VMWare: Web server on guest OS, accessed from Host?
September 26, 2008 10:40 AM   Subscribe

VMWare Fusion as dev server: How can I set things up so I can access a web server running under the guest OS (Red Hat Enterprise Linux 5) from the host machine? Bonus points if it can be done without plugging into an ethernet network.

I've got a web app that will eventually be deployed under Red Hat Enterprise Linux 5, and the client sent me a VMWare image of the production machine so I could test in an environment as similar to theirs as possible (I usually just run the AMP stack under OS X, but they're using older versions of each piece of software, and are unlikely to upgrade soon because of some legacy apps, and we all know php installations vary wildly anyway, so this seems to make sense).

Since I've got VMWare Fusion, I figured this'd be a snap, but there appear to be two challenges:

1) Red Hat Enterprise Linux appears to be expecting an wired Ethernet connection by default. I'm primarily doing work on a MacBook Pro with connectivity done by WiFi. Having to plug in would suck... but this might be the part where getting WiFi to work under Linux would suck more.

2) I'm not sure what tack to take for the general network settings for VMWare (probably "Bridged" or "Host Only"?) and corresponding appropriate TCP/IP settings for the guest OS.

I'd love it if someone could post or point to a comprehensive explanation for making this work, but if you can help with either point #1 or point #2 (or offer any other advice), that'd be great too.

posted by weston to Computers & Internet (3 answers total) 1 user marked this as a favorite
I don't know vmware fusion specifically, but vmware client side hosting generally does the following types of networking:

Note in all cases, the redhat server never sees your real network card, only the virtual one in VMware, so it doesn't care what network card you're actually using. Vmware handles the stuff in the middle.

Bridged. You assign the network card on your red hat enterprise guest as bridged. It will then have whatever access your real network card does. It shouldn't matter whether you use wireless or wired on your real network, the bridged network gets access to whatever your laptop does. So if you have DHCP handing out IPs to your real card, the RHES server can use DHCP too, and get an IP in the same range. Then you access it via it the assigned IP from the DHCP server. Or, give it a fixed IP appropriate for the rest of your real network, and it should be available from the rest of the network (firewall in redhat permitting, of course). Note, bridged networking does not always work with all real network cards, though it is pretty good.

Host Only: This sets up a fake network entirely on your laptop. Vmware runs a mini DHCP server for the guest redhat OS, and assigns a non-routed fixed IP to the fake network card on your laptop. The guest server can use DHCP again, or again given a fixed IP appropriate to the fake network setup (vmware will pick a range not in use when it's setup, so there's no way to know in advance what range it will be) You, in the host OS can access the redhat server using it's fake fixed IP. Nothing in the rest of the world can see the server.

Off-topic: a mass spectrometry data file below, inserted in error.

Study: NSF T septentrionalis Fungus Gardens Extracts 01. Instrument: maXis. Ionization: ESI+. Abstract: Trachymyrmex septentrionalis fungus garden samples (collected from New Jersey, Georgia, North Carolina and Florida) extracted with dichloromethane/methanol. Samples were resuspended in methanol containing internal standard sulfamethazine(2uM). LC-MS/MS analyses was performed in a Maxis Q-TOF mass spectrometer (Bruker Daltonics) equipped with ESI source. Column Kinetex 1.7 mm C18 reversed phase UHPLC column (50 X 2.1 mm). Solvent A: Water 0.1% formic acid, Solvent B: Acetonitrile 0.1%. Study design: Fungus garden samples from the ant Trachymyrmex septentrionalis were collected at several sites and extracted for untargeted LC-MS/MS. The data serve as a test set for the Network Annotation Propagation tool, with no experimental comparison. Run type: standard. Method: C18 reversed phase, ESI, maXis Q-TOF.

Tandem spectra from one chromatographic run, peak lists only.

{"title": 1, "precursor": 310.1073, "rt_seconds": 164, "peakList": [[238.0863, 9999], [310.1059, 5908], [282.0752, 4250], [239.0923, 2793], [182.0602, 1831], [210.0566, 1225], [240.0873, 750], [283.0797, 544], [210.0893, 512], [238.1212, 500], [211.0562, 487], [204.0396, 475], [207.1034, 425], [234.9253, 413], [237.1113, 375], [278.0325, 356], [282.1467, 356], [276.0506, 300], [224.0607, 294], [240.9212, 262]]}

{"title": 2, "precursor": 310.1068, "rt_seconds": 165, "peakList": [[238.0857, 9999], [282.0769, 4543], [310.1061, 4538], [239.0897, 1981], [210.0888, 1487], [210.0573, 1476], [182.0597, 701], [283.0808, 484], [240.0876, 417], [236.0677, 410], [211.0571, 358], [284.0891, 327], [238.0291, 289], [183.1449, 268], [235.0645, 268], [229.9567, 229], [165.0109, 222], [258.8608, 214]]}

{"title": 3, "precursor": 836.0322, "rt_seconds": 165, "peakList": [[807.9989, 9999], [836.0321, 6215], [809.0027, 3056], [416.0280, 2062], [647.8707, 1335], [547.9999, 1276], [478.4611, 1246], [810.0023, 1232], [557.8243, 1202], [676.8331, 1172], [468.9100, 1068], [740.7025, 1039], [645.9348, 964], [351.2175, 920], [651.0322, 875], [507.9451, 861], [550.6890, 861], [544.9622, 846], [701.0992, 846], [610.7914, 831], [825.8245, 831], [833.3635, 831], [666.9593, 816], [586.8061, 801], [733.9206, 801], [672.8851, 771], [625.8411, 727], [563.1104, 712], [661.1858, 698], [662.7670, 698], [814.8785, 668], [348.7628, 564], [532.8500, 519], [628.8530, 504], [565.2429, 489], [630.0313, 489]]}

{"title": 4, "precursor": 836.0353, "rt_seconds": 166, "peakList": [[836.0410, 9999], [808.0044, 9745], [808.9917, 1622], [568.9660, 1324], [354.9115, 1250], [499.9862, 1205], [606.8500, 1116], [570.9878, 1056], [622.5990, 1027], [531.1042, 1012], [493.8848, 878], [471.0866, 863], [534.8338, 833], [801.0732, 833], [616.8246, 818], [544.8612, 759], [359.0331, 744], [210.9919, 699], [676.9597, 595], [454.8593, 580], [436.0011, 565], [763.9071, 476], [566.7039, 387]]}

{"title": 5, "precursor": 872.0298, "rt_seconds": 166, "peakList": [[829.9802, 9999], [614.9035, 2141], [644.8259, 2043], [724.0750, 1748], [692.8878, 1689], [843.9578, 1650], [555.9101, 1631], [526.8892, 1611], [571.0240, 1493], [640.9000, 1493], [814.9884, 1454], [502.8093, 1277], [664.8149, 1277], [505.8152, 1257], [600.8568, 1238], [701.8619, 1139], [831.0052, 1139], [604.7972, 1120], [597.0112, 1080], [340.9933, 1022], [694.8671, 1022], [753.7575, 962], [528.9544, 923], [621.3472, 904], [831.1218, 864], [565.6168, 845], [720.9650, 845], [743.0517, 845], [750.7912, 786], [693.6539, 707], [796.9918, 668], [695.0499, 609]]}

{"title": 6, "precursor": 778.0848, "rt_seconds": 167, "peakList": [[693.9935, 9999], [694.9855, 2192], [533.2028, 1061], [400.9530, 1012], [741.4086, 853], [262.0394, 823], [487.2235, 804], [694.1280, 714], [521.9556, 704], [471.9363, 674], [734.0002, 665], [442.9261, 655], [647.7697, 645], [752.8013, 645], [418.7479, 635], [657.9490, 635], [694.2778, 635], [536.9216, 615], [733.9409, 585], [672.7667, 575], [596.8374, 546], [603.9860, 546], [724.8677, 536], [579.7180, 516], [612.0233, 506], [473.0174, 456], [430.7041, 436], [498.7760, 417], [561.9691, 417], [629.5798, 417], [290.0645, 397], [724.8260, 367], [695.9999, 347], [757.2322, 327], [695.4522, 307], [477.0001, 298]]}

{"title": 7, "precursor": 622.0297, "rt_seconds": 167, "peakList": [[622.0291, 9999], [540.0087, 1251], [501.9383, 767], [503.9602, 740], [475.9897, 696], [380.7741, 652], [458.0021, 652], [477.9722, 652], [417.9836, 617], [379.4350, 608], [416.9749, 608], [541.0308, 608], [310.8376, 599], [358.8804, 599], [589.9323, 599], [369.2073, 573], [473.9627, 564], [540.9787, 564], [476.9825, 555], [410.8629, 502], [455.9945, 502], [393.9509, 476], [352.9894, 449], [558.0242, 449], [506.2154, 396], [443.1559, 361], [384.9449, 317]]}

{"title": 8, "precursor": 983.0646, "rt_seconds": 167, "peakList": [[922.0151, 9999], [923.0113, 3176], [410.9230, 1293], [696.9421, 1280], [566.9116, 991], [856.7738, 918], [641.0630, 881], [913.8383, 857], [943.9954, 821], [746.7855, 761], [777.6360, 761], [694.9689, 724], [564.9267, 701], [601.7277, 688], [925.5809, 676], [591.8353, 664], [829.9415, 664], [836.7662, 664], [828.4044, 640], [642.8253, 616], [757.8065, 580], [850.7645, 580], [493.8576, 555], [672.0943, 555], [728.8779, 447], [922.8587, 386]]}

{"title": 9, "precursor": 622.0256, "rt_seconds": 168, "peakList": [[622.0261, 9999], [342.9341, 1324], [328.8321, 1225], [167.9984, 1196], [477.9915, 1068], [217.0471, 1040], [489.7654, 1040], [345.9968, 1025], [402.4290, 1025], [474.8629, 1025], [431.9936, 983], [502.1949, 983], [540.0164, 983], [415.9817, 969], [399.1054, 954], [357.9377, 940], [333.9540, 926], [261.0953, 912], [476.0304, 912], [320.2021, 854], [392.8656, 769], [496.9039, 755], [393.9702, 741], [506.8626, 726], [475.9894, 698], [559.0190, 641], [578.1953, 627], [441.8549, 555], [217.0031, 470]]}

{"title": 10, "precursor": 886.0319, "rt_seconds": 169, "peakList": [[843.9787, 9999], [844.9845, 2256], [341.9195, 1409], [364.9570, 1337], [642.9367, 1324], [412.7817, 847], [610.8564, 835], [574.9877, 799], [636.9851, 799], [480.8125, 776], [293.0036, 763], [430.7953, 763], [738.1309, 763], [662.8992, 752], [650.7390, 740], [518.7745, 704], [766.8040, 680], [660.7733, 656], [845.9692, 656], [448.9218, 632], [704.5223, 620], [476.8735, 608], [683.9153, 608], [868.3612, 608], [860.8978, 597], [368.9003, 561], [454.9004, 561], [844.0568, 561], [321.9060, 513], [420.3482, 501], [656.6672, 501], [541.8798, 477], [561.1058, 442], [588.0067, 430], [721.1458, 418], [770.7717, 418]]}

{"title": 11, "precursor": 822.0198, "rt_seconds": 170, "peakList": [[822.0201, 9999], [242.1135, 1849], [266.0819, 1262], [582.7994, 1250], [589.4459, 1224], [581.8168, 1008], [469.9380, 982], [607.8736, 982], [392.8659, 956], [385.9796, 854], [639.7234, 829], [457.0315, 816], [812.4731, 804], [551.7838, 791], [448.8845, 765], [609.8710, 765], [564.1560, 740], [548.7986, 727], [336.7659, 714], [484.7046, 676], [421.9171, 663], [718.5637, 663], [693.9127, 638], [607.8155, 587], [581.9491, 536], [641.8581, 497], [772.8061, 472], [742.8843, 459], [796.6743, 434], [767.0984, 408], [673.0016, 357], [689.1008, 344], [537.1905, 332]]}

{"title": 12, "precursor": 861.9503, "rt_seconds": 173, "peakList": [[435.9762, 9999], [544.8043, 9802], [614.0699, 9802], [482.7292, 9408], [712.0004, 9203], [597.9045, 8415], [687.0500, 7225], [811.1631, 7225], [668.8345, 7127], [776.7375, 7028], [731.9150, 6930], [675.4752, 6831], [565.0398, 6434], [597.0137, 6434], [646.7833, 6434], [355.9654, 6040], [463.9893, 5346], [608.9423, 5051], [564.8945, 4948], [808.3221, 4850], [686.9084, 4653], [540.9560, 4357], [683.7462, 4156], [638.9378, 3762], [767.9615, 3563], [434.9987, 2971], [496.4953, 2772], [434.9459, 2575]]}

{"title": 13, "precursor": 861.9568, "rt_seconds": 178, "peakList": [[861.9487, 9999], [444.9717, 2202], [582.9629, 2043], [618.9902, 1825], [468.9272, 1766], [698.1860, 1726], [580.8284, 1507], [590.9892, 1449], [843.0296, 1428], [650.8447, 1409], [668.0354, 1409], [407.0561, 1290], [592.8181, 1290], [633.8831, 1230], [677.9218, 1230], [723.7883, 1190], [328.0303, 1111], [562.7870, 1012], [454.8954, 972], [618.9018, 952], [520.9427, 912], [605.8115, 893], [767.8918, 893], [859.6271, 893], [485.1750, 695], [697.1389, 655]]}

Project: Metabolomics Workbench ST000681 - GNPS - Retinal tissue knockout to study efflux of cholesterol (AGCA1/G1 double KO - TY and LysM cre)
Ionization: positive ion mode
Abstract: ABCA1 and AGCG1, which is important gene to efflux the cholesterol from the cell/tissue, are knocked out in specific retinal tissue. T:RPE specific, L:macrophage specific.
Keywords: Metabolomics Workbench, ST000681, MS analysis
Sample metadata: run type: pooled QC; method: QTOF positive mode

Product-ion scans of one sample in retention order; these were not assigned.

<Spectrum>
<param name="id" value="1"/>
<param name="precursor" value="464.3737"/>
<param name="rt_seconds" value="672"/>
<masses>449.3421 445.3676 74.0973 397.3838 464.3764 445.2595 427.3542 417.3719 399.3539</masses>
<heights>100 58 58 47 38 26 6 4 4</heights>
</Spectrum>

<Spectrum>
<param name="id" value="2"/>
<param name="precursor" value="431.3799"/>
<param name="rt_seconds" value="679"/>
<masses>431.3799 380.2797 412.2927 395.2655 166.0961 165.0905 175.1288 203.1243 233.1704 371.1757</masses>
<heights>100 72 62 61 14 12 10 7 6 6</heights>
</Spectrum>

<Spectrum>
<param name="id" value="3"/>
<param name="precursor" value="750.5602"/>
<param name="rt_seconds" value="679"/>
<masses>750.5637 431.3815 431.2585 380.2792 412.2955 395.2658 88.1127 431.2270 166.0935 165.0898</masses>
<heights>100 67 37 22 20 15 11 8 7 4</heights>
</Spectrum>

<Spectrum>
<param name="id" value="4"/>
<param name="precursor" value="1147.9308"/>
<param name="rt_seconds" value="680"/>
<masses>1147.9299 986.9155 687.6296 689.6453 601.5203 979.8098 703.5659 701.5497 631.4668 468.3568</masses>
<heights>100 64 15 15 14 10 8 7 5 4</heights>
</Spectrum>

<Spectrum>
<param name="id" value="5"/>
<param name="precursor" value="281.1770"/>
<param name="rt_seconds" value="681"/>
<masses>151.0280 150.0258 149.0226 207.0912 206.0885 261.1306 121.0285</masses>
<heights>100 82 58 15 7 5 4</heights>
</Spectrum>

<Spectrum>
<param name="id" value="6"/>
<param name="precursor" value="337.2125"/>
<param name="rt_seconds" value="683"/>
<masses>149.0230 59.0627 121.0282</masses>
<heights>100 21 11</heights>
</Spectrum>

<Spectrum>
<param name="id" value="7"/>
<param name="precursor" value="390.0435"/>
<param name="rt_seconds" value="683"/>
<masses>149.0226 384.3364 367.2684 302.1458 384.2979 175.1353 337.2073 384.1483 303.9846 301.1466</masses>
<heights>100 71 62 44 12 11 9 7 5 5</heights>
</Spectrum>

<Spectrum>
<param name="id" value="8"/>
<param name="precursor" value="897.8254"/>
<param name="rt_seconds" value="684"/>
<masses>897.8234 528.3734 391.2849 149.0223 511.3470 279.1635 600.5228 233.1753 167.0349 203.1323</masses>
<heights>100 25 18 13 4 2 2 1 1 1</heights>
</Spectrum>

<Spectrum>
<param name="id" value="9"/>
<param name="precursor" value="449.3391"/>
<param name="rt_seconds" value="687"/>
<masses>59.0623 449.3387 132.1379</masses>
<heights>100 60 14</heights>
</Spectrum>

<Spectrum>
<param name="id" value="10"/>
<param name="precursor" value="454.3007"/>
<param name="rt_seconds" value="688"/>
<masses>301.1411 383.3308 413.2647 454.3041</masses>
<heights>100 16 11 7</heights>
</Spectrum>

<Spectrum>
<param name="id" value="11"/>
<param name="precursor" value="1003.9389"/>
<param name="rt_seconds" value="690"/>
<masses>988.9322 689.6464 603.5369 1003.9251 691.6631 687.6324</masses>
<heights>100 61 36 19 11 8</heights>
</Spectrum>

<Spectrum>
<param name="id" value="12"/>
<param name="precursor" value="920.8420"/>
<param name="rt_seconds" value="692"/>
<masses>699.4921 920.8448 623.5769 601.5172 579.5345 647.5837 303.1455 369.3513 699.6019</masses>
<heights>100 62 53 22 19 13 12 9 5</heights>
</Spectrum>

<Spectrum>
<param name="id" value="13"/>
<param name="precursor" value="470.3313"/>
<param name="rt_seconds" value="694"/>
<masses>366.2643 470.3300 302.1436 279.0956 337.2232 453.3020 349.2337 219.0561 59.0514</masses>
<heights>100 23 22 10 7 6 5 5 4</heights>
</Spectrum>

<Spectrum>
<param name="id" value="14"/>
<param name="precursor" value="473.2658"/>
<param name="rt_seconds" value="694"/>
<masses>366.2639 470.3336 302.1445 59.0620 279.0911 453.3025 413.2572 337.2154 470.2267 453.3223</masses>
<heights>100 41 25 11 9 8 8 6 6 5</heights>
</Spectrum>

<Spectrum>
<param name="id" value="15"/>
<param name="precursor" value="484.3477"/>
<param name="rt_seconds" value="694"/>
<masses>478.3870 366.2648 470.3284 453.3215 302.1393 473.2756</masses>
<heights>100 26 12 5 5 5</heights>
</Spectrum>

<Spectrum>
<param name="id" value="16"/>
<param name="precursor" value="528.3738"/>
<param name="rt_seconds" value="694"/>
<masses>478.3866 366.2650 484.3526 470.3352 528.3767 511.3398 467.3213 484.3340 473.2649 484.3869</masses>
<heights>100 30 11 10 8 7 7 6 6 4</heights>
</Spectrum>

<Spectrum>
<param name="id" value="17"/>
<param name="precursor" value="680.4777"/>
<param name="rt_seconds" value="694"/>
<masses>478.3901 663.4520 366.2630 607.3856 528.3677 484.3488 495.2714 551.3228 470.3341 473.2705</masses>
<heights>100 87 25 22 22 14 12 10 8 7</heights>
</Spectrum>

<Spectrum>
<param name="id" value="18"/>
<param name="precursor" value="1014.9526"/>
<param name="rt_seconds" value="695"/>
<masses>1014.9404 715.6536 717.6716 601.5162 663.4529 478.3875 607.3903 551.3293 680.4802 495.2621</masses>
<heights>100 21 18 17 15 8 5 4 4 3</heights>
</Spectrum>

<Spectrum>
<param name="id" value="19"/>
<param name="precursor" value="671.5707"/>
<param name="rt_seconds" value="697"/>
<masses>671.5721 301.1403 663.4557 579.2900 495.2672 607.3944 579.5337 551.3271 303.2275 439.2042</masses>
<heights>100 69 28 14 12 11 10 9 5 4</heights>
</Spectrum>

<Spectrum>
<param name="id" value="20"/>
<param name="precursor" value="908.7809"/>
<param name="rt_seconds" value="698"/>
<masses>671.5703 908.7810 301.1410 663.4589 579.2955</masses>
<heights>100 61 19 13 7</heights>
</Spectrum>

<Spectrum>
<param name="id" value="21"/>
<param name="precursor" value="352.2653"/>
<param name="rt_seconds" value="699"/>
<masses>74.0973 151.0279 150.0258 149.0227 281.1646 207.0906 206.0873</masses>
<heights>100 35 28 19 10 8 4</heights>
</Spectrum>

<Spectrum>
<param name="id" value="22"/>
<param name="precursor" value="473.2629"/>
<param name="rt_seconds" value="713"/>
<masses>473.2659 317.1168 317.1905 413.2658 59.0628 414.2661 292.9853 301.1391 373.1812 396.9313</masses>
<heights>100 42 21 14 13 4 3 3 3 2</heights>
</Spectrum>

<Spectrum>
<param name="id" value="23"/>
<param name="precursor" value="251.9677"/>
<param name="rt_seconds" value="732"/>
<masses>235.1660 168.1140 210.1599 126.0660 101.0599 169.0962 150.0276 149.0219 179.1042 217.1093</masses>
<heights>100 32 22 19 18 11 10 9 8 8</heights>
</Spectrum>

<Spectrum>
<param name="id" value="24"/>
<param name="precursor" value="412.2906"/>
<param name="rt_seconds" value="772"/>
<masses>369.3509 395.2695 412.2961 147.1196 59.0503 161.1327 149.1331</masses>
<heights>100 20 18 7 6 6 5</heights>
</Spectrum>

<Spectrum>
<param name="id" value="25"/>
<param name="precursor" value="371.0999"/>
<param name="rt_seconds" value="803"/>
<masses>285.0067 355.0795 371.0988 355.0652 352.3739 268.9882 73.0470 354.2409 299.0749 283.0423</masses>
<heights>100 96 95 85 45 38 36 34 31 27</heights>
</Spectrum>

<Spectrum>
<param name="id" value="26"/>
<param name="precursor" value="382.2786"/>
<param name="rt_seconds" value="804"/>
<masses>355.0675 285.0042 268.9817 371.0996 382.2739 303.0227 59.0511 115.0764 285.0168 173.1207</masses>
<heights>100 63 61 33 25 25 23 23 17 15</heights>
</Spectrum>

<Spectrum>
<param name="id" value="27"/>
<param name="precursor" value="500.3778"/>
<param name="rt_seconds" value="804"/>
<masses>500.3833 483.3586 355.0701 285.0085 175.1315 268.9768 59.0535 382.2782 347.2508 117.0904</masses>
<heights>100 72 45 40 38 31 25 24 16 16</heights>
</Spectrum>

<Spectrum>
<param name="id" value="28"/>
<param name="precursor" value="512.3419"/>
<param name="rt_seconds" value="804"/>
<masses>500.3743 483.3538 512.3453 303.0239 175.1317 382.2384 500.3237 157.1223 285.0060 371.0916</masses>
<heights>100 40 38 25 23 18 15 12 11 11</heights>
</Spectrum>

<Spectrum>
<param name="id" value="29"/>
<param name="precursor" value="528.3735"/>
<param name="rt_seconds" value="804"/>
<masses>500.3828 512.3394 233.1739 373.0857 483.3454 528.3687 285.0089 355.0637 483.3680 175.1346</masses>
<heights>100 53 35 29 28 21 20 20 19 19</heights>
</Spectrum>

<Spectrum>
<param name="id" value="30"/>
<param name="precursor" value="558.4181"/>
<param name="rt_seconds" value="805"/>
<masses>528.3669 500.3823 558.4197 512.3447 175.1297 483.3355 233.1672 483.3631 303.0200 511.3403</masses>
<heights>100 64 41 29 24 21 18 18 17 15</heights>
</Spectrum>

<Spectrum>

NAT: Same as Host only, but it also sets the host up as a routing server. So your redhat guest gets a fake IP on your fake inside network card, but can also use your laptops fake fixed IP as a gateway to see the rest of the world through your real network card, but not be accessible by it. Useful for guests you want to give access to the real world, but not too much.
posted by ArkhanJG at 11:16 AM on September 26, 2008

ArkhanJG has it, though Bridged mode pretty much just works on OS X (it can be iffy otherwise for the reason stated on other OSes - OS X itself only supports a few kinds of NICs, and some NICs don't really deal with multiple MACs very well).

Bridged mode is what you want; as far as the RHEL system is concerned, it's a computer in its own right on the network, and RHEL talks to the network through the VMWare network driver (and not to any physical hardware in your computer). You could also do Host-only mode, which works in the same manner, but only OS X on your MacBook Pro will be able to talk to the VM. You'll probably need to change the network settings in RHEL itself though, because they're probably set up for the hosting environment.
posted by mrg at 12:42 PM on September 26, 2008

" Bridged mode pretty much just works on OS X"

The current version of Fusion has a bug that causes the bridge not to come up if there are no active interfaces. If you want the bonus points for not having any interfaces up, you're probably going to wind up setting it to Host-Only mode.
posted by majick at 2:08 PM on September 26, 2008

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